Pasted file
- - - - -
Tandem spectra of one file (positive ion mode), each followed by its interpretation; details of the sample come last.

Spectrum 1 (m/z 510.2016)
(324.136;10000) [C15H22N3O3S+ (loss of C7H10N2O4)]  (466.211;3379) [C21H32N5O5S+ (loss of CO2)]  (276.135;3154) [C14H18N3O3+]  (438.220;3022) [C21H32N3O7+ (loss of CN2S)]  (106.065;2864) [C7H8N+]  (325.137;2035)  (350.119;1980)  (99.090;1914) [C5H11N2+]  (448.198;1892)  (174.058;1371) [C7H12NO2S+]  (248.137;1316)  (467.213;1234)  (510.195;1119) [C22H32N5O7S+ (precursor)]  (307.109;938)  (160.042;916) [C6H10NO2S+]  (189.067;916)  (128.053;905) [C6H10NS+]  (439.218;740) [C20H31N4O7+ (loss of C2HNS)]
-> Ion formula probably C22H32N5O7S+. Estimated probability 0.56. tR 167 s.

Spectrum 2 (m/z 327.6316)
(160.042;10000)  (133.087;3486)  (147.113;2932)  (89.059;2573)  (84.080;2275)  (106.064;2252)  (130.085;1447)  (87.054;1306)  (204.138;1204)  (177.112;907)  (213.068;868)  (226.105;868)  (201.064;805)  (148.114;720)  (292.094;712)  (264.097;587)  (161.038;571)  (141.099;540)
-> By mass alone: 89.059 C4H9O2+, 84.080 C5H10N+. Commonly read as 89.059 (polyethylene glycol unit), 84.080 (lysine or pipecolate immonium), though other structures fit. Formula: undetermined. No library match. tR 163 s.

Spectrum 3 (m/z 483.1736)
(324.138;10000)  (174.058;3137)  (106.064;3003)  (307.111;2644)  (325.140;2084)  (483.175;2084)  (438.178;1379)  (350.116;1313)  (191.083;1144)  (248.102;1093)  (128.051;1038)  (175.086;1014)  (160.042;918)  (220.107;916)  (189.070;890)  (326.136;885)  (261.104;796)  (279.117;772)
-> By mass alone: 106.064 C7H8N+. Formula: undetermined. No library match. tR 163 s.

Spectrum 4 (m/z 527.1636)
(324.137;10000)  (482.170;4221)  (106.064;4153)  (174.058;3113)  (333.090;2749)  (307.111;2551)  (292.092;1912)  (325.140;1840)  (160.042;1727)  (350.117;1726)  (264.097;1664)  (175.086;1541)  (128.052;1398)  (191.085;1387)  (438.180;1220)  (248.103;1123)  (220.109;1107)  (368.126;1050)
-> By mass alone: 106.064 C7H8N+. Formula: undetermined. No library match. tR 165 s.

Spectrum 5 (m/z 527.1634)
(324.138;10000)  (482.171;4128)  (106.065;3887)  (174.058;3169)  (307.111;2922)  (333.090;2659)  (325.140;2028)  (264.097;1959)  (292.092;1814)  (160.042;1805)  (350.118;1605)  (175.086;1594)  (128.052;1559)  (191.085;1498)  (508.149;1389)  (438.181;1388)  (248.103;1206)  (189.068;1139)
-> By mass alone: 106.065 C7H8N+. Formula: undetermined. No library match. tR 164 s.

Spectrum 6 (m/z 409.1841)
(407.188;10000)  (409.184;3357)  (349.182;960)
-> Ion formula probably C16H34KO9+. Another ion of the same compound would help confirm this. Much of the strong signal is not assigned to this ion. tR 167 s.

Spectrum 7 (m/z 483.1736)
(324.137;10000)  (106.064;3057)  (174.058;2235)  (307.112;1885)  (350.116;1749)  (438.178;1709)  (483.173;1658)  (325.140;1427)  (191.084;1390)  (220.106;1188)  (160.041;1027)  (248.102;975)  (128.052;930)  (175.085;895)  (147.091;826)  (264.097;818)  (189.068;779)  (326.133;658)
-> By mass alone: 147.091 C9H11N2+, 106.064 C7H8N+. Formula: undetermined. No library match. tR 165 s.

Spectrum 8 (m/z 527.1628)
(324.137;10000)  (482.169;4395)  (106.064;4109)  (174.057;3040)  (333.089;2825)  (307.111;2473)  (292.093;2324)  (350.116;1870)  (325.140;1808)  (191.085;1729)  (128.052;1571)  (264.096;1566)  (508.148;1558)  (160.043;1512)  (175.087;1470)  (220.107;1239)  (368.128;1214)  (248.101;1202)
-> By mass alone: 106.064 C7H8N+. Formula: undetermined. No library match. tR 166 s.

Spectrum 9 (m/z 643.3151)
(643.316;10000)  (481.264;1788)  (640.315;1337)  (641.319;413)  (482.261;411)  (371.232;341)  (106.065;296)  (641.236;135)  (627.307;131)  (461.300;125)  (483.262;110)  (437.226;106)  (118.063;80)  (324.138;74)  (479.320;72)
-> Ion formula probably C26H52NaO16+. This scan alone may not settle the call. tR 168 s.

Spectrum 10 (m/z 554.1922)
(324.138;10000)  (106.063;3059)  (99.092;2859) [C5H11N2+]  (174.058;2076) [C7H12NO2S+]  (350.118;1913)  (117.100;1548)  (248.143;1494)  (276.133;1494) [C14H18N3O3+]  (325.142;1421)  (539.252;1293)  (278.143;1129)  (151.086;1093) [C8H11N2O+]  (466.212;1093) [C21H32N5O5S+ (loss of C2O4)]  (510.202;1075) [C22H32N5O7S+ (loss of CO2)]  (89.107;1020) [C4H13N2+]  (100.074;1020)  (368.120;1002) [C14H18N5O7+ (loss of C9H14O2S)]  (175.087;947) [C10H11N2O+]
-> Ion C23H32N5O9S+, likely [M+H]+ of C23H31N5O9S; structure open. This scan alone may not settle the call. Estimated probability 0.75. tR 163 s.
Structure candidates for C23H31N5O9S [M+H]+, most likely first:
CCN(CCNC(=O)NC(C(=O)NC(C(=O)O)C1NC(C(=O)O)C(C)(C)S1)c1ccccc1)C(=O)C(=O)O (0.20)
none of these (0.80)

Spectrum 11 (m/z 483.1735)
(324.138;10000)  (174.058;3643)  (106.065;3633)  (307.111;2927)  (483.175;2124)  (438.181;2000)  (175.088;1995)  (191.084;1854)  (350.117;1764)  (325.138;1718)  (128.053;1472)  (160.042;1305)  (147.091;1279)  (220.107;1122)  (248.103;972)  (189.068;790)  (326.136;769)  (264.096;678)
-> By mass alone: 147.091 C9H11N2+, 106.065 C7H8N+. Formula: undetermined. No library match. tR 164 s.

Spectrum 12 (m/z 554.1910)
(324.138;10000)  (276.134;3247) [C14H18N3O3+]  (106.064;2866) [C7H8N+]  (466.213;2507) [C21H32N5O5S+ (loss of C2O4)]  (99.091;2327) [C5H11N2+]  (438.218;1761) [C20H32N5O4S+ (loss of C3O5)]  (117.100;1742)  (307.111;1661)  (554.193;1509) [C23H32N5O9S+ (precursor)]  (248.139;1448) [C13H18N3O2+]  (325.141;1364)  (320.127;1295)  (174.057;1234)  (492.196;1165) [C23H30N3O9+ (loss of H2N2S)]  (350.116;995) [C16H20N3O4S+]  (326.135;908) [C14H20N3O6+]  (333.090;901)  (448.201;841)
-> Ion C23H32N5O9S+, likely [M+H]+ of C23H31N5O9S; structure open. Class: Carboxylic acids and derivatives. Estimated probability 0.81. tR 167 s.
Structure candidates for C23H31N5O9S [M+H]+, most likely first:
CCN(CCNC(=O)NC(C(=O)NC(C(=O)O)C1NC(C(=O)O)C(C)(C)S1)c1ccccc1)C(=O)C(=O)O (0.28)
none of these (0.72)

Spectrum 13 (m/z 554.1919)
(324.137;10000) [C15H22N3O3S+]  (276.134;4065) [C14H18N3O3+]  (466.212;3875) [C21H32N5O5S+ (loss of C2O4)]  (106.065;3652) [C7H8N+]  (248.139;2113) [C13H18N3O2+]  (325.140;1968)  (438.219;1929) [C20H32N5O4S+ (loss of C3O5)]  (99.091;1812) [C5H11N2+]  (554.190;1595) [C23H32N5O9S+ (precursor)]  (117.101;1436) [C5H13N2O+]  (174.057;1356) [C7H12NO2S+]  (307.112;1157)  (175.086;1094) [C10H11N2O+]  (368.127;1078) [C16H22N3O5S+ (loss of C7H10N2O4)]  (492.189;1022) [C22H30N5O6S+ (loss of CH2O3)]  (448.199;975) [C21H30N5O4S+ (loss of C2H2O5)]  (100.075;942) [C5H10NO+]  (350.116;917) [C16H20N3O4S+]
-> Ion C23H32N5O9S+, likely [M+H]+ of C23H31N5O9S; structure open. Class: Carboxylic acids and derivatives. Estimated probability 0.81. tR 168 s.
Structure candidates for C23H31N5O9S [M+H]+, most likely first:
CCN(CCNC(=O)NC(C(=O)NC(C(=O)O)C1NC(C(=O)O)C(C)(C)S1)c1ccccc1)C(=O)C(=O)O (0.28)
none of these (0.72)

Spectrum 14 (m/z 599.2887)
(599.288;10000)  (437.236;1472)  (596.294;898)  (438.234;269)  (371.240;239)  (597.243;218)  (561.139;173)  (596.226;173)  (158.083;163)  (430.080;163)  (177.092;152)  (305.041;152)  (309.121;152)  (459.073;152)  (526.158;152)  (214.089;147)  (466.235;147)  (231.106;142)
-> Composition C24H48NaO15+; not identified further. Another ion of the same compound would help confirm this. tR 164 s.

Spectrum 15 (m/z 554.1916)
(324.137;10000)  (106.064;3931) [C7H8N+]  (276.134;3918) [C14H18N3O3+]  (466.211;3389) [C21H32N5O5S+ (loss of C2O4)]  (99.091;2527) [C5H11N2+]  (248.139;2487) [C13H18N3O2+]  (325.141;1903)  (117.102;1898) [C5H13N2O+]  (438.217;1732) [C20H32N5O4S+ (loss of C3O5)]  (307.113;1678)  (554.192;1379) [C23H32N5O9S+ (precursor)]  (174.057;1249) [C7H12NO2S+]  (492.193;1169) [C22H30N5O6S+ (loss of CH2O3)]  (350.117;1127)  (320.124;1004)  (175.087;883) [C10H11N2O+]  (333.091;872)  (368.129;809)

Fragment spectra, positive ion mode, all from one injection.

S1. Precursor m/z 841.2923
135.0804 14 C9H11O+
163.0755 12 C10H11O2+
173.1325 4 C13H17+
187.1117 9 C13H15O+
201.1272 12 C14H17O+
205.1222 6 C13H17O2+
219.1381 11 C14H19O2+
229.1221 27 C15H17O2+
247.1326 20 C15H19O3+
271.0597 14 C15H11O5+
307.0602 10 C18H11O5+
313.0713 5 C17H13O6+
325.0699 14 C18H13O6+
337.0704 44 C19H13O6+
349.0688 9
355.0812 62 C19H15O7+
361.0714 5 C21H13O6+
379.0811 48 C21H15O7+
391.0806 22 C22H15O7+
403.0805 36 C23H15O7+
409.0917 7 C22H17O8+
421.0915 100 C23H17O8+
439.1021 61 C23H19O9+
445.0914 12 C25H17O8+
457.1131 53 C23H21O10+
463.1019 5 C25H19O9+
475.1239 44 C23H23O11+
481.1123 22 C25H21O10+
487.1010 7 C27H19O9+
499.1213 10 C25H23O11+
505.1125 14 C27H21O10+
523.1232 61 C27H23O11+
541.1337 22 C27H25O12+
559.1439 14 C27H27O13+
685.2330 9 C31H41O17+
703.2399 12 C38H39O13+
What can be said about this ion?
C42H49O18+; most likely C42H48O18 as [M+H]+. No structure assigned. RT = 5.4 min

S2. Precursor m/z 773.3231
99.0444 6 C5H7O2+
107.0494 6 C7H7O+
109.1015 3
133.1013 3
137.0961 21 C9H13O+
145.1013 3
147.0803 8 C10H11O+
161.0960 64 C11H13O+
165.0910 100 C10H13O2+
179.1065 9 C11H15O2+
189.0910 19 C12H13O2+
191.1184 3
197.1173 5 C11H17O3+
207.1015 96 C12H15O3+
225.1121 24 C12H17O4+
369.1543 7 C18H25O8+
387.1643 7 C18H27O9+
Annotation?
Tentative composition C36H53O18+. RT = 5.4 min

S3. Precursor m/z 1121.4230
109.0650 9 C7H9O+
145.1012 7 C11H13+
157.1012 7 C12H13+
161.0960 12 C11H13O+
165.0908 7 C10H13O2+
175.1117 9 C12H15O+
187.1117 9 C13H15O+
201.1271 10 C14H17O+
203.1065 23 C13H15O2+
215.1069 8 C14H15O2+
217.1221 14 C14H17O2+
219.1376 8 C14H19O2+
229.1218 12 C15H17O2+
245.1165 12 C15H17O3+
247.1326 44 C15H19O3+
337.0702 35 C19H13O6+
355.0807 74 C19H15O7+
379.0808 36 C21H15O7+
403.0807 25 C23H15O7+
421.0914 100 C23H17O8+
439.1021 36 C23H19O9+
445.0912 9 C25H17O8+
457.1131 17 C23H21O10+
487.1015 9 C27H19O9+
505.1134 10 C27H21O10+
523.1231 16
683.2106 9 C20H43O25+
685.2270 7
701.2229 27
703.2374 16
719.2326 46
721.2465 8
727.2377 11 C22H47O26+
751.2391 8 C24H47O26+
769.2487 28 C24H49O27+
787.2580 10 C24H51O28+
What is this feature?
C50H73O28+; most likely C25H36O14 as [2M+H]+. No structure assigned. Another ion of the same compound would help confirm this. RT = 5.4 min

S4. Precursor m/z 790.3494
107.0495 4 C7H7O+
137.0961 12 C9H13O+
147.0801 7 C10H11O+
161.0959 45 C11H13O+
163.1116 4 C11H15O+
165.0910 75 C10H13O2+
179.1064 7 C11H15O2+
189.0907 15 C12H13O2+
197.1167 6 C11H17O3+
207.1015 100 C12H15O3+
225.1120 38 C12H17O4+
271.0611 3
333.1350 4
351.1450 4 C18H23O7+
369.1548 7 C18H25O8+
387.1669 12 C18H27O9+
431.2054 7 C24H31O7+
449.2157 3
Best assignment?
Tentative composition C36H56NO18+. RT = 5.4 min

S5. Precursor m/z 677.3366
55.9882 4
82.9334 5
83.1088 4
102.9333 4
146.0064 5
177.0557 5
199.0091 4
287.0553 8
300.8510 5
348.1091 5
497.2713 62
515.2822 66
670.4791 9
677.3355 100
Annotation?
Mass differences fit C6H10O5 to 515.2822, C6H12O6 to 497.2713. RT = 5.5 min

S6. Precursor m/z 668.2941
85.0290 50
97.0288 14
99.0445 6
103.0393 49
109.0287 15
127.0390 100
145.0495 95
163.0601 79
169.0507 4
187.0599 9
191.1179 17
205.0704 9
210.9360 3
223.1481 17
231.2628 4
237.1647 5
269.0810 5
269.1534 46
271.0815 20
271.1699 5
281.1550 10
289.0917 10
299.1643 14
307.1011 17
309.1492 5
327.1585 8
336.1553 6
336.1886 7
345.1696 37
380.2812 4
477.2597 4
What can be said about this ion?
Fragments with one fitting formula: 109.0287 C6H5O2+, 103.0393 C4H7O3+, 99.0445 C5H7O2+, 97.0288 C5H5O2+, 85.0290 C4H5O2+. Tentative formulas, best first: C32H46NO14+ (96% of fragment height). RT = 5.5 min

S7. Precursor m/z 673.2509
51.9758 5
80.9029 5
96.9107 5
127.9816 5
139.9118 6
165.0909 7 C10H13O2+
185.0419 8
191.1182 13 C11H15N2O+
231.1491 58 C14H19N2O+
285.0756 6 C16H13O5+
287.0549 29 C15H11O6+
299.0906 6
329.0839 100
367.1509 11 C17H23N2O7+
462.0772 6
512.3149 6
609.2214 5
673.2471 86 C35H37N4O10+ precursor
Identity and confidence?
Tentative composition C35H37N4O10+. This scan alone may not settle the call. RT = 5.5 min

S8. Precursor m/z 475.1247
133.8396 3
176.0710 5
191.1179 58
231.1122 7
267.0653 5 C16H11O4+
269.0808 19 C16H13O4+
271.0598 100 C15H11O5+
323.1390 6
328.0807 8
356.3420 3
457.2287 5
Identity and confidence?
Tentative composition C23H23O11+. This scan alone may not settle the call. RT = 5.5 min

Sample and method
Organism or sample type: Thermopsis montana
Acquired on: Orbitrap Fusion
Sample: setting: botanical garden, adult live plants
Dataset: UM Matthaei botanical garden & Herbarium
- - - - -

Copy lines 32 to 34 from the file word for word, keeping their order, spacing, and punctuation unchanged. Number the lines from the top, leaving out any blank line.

Structure candidates for C23H31N5O9S [M+H]+, most likely first:
CCN(CCNC(=O)NC(C(=O)NC(C(=O)O)C1NC(C(=O)O)C(C)(C)S1)c1ccccc1)C(=O)C(=O)O (0.20)
none of these (0.80)